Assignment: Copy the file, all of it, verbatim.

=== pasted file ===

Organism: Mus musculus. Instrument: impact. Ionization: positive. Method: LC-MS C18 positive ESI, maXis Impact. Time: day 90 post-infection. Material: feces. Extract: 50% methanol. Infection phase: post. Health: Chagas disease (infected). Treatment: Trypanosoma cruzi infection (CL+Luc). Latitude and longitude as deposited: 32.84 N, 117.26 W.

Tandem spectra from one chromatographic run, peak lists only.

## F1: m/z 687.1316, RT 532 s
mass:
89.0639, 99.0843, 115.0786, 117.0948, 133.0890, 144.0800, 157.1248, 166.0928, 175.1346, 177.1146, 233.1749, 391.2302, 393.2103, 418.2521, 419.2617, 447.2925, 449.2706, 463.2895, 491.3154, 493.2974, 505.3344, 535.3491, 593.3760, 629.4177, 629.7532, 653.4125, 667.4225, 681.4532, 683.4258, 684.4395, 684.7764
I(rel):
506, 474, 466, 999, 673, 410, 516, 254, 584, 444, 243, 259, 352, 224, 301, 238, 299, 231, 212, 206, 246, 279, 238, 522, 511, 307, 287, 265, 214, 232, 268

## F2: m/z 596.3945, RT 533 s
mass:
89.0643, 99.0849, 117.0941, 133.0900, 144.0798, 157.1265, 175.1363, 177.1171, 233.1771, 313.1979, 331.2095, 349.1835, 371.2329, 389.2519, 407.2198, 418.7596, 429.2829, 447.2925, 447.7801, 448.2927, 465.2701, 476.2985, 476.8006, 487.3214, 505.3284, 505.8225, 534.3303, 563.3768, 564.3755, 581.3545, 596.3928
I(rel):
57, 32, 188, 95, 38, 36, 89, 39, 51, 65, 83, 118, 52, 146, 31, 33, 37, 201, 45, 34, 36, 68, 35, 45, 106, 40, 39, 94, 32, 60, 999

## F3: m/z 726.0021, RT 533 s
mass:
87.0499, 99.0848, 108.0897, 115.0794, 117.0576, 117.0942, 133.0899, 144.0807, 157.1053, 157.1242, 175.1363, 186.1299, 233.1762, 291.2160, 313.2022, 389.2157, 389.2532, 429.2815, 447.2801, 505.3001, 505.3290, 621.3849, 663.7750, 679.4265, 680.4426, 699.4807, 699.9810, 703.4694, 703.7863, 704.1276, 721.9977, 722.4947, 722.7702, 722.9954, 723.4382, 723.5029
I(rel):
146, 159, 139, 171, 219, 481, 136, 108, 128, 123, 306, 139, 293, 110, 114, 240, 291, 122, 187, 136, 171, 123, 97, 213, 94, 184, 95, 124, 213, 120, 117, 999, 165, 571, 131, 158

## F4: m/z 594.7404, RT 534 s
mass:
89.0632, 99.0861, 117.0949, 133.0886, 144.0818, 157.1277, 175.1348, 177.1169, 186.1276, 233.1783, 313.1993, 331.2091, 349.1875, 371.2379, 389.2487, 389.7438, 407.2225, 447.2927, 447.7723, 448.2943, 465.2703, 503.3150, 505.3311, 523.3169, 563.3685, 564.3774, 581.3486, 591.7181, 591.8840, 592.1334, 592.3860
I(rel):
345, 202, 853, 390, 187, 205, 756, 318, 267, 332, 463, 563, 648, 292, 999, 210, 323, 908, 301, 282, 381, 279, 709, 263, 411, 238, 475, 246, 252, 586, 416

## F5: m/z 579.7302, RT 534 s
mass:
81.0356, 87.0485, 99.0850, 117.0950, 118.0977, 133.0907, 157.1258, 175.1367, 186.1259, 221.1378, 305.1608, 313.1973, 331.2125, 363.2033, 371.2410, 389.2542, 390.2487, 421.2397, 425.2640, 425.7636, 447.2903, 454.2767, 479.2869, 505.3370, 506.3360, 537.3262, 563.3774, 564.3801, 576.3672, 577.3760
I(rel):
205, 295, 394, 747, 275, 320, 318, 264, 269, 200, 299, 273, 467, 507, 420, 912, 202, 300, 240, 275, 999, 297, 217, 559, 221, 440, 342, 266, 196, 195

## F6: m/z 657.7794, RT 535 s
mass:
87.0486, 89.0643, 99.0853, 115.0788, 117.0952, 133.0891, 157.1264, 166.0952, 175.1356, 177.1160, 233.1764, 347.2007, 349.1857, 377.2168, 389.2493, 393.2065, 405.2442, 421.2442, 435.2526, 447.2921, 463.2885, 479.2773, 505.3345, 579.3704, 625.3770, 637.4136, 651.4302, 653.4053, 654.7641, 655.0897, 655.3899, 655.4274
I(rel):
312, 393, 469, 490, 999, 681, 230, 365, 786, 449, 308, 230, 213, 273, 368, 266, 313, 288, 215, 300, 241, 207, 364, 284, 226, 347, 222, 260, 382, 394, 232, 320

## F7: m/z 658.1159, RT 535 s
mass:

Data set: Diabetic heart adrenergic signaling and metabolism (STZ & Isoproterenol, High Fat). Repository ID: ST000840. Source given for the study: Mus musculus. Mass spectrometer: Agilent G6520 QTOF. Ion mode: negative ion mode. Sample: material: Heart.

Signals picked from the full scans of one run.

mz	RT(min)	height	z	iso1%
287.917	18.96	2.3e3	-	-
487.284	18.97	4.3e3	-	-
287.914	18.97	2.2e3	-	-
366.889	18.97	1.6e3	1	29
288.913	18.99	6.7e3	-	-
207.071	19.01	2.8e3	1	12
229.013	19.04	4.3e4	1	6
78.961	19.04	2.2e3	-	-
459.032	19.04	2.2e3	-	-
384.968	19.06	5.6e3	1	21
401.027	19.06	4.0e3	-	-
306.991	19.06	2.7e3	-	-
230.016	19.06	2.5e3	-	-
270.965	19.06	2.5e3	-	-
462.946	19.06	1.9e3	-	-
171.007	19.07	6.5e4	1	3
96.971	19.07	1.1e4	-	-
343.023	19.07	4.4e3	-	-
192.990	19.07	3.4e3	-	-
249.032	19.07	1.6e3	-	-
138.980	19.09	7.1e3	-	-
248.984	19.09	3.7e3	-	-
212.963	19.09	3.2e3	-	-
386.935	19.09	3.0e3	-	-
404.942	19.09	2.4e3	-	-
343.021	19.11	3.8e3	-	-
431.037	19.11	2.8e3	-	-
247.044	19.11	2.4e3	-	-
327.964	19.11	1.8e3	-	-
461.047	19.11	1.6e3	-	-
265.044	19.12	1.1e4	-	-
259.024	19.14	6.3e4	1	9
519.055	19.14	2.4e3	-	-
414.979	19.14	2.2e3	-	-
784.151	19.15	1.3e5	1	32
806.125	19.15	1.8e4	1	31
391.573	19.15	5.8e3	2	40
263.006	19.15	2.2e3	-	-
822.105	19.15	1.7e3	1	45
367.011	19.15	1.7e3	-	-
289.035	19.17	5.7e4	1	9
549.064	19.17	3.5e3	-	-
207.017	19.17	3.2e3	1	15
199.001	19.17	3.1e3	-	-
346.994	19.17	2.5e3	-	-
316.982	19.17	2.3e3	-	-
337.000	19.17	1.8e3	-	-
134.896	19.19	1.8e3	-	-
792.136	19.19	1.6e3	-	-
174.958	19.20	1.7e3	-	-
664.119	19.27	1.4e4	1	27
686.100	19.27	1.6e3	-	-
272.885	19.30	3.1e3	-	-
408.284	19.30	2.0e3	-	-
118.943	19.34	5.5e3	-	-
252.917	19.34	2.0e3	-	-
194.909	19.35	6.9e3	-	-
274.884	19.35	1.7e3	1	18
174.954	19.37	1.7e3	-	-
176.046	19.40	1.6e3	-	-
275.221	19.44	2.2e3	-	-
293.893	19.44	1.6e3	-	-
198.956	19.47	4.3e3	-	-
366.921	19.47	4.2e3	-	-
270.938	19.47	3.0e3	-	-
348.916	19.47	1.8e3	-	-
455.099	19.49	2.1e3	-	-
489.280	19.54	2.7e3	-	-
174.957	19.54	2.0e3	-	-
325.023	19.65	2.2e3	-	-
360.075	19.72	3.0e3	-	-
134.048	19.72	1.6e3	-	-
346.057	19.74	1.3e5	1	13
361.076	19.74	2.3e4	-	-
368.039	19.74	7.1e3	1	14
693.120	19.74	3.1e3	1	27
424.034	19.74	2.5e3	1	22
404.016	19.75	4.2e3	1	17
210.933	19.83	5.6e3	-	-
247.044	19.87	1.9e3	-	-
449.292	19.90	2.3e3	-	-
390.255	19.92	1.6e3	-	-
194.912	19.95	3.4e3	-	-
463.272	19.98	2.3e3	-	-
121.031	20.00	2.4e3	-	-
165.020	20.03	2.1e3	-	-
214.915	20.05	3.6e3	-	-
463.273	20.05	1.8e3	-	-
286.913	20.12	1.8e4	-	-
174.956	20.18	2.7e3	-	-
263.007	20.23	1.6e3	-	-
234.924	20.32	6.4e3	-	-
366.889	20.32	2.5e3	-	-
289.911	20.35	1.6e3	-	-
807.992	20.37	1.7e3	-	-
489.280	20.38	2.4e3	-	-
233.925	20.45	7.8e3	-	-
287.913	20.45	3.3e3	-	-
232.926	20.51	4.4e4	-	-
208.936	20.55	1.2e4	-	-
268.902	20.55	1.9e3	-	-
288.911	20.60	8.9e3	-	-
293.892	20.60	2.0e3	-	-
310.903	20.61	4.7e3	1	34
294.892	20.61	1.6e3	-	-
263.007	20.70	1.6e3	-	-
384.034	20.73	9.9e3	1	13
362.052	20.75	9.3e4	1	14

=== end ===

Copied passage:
Organism: Mus musculus. Instrument: impact. Ionization: positive. Method: LC-MS C18 positive ESI, maXis Impact. Time: day 90 post-infection. Material: feces. Extract: 50% methanol. Infection phase: post. Health: Chagas disease (infected). Treatment: Trypanosoma cruzi infection (CL+Luc). Latitude and longitude as deposited: 32.84 N, 117.26 W.

Tandem spectra from one chromatographic run, peak lists only.

## F1: m/z 687.1316, RT 532 s
mass:
89.0639, 99.0843, 115.0786, 117.0948, 133.0890, 144.0800, 157.1248, 166.0928, 175.1346, 177.1146, 233.1749, 391.2302, 393.2103, 418.2521, 419.2617, 447.2925, 449.2706, 463.2895, 491.3154, 493.2974, 505.3344, 535.3491, 593.3760, 629.4177, 629.7532, 653.4125, 667.4225, 681.4532, 683.4258, 684.4395, 684.7764
I(rel):
506, 474, 466, 999, 673, 410, 516, 254, 584, 444, 243, 259, 352, 224, 301, 238, 299, 231, 212, 206, 246, 279, 238, 522, 511, 307, 287, 265, 214, 232, 268

## F2: m/z 596.3945, RT 533 s
mass:
89.0643, 99.0849, 117.0941, 133.0900, 144.0798, 157.1265, 175.1363, 177.1171, 233.1771, 313.1979, 331.2095, 349.1835, 371.2329, 389.2519, 407.2198, 418.7596, 429.2829, 447.2925, 447.7801, 448.2927, 465.2701, 476.2985, 476.8006, 487.3214, 505.3284, 505.8225, 534.3303, 563.3768, 564.3755, 581.3545, 596.3928
I(rel):
57, 32, 188, 95, 38, 36, 89, 39, 51, 65, 83, 118, 52, 146, 31, 33, 37, 201, 45, 34, 36, 68, 35, 45, 106, 40, 39, 94, 32, 60, 999

## F3: m/z 726.0021, RT 533 s
mass:
87.0499, 99.0848, 108.0897, 115.0794, 117.0576, 117.0942, 133.0899, 144.0807, 157.1053, 157.1242, 175.1363, 186.1299, 233.1762, 291.2160, 313.2022, 389.2157, 389.2532, 429.2815, 447.2801, 505.3001, 505.3290, 621.3849, 663.7750, 679.4265, 680.4426, 699.4807, 699.9810, 703.4694, 703.7863, 704.1276, 721.9977, 722.4947, 722.7702, 722.9954, 723.4382, 723.5029
I(rel):
146, 159, 139, 171, 219, 481, 136, 108, 128, 123, 306, 139, 293, 110, 114, 240, 291, 122, 187, 136, 171, 123, 97, 213, 94, 184, 95, 124, 213, 120, 117, 999, 165, 571, 131, 158

## F4: m/z 594.7404, RT 534 s
mass:
89.0632, 99.0861, 117.0949, 133.0886, 144.0818, 157.1277, 175.1348, 177.1169, 186.1276, 233.1783, 313.1993, 331.2091, 349.1875, 371.2379, 389.2487, 389.7438, 407.2225, 447.2927, 447.7723, 448.2943, 465.2703, 503.3150, 505.3311, 523.3169, 563.3685, 564.3774, 581.3486, 591.7181, 591.8840, 592.1334, 592.3860
I(rel):
345, 202, 853, 390, 187, 205, 756, 318, 267, 332, 463, 563, 648, 292, 999, 210, 323, 908, 301, 282, 381, 279, 709, 263, 411, 238, 475, 246, 252, 586, 416

## F5: m/z 579.7302, RT 534 s
mass:
81.0356, 87.0485, 99.0850, 117.0950, 118.0977, 133.0907, 157.1258, 175.1367, 186.1259, 221.1378, 305.1608, 313.1973, 331.2125, 363.2033, 371.2410, 389.2542, 390.2487, 421.2397, 425.2640, 425.7636, 447.2903, 454.2767, 479.2869, 505.3370, 506.3360, 537.3262, 563.3774, 564.3801, 576.3672, 577.3760
I(rel):
205, 295, 394, 747, 275, 320, 318, 264, 269, 200, 299, 273, 467, 507, 420, 912, 202, 300, 240, 275, 999, 297, 217, 559, 221, 440, 342, 266, 196, 195

## F6: m/z 657.7794, RT 535 s
mass:
87.0486, 89.0643, 99.0853, 115.0788, 117.0952, 133.0891, 157.1264, 166.0952, 175.1356, 177.1160, 233.1764, 347.2007, 349.1857, 377.2168, 389.2493, 393.2065, 405.2442, 421.2442, 435.2526, 447.2921, 463.2885, 479.2773, 505.3345, 579.3704, 625.3770, 637.4136, 651.4302, 653.4053, 654.7641, 655.0897, 655.3899, 655.4274
I(rel):
312, 393, 469, 490, 999, 681, 230, 365, 786, 449, 308, 230, 213, 273, 368, 266, 313, 288, 215, 300, 241, 207, 364, 284, 226, 347, 222, 260, 382, 394, 232, 320

## F7: m/z 658.1159, RT 535 s
mass:

Data set: Diabetic heart adrenergic signaling and metabolism (STZ & Isoproterenol, High Fat). Repository ID: ST000840. Source given for the study: Mus musculus. Mass spectrometer: Agilent G6520 QTOF. Ion mode: negative ion mode. Sample: material: Heart.

Signals picked from the full scans of one run.

mz	RT(min)	height	z	iso1%
287.917	18.96	2.3e3	-	-
487.284	18.97	4.3e3	-	-
287.914	18.97	2.2e3	-	-
366.889	18.97	1.6e3	1	29
288.913	18.99	6.7e3	-	-
207.071	19.01	2.8e3	1	12
229.013	19.04	4.3e4	1	6
78.961	19.04	2.2e3	-	-
459.032	19.04	2.2e3	-	-
384.968	19.06	5.6e3	1	21
401.027	19.06	4.0e3	-	-
306.991	19.06	2.7e3	-	-
230.016	19.06	2.5e3	-	-
270.965	19.06	2.5e3	-	-
462.946	19.06	1.9e3	-	-
171.007	19.07	6.5e4	1	3
96.971	19.07	1.1e4	-	-
343.023	19.07	4.4e3	-	-
192.990	19.07	3.4e3	-	-
249.032	19.07	1.6e3	-	-
138.980	19.09	7.1e3	-	-
248.984	19.09	3.7e3	-	-
212.963	19.09	3.2e3	-	-
386.935	19.09	3.0e3	-	-
404.942	19.09	2.4e3	-	-
343.021	19.11	3.8e3	-	-
431.037	19.11	2.8e3	-	-
247.044	19.11	2.4e3	-	-
327.964	19.11	1.8e3	-	-
461.047	19.11	1.6e3	-	-
265.044	19.12	1.1e4	-	-
259.024	19.14	6.3e4	1	9
519.055	19.14	2.4e3	-	-
414.979	19.14	2.2e3	-	-
784.151	19.15	1.3e5	1	32
806.125	19.15	1.8e4	1	31
391.573	19.15	5.8e3	2	40
263.006	19.15	2.2e3	-	-
822.105	19.15	1.7e3	1	45
367.011	19.15	1.7e3	-	-
289.035	19.17	5.7e4	1	9
549.064	19.17	3.5e3	-	-
207.017	19.17	3.2e3	1	15
199.001	19.17	3.1e3	-	-
346.994	19.17	2.5e3	-	-
316.982	19.17	2.3e3	-	-
337.000	19.17	1.8e3	-	-
134.896	19.19	1.8e3	-	-
792.136	19.19	1.6e3	-	-
174.958	19.20	1.7e3	-	-
664.119	19.27	1.4e4	1	27
686.100	19.27	1.6e3	-	-
272.885	19.30	3.1e3	-	-
408.284	19.30	2.0e3	-	-
118.943	19.34	5.5e3	-	-
252.917	19.34	2.0e3	-	-
194.909	19.35	6.9e3	-	-
274.884	19.35	1.7e3	1	18
174.954	19.37	1.7e3	-	-
176.046	19.40	1.6e3	-	-
275.221	19.44	2.2e3	-	-
293.893	19.44	1.6e3	-	-
198.956	19.47	4.3e3	-	-
366.921	19.47	4.2e3	-	-
270.938	19.47	3.0e3	-	-
348.916	19.47	1.8e3	-	-
455.099	19.49	2.1e3	-	-
489.280	19.54	2.7e3	-	-
174.957	19.54	2.0e3	-	-
325.023	19.65	2.2e3	-	-
360.075	19.72	3.0e3	-	-
134.048	19.72	1.6e3	-	-
346.057	19.74	1.3e5	1	13
361.076	19.74	2.3e4	-	-
368.039	19.74	7.1e3	1	14
693.120	19.74	3.1e3	1	27
424.034	19.74	2.5e3	1	22
404.016	19.75	4.2e3	1	17
210.933	19.83	5.6e3	-	-
247.044	19.87	1.9e3	-	-
449.292	19.90	2.3e3	-	-
390.255	19.92	1.6e3	-	-
194.912	19.95	3.4e3	-	-
463.272	19.98	2.3e3	-	-
121.031	20.00	2.4e3	-	-
165.020	20.03	2.1e3	-	-
214.915	20.05	3.6e3	-	-
463.273	20.05	1.8e3	-	-
286.913	20.12	1.8e4	-	-
174.956	20.18	2.7e3	-	-
263.007	20.23	1.6e3	-	-
234.924	20.32	6.4e3	-	-
366.889	20.32	2.5e3	-	-
289.911	20.35	1.6e3	-	-
807.992	20.37	1.7e3	-	-
489.280	20.38	2.4e3	-	-
233.925	20.45	7.8e3	-	-
287.913	20.45	3.3e3	-	-
232.926	20.51	4.4e4	-	-
208.936	20.55	1.2e4	-	-
268.902	20.55	1.9e3	-	-
288.911	20.60	8.9e3	-	-
293.892	20.60	2.0e3	-	-
310.903	20.61	4.7e3	1	34
294.892	20.61	1.6e3	-	-
263.007	20.70	1.6e3	-	-
384.034	20.73	9.9e3	1	13
362.052	20.75	9.3e4	1	14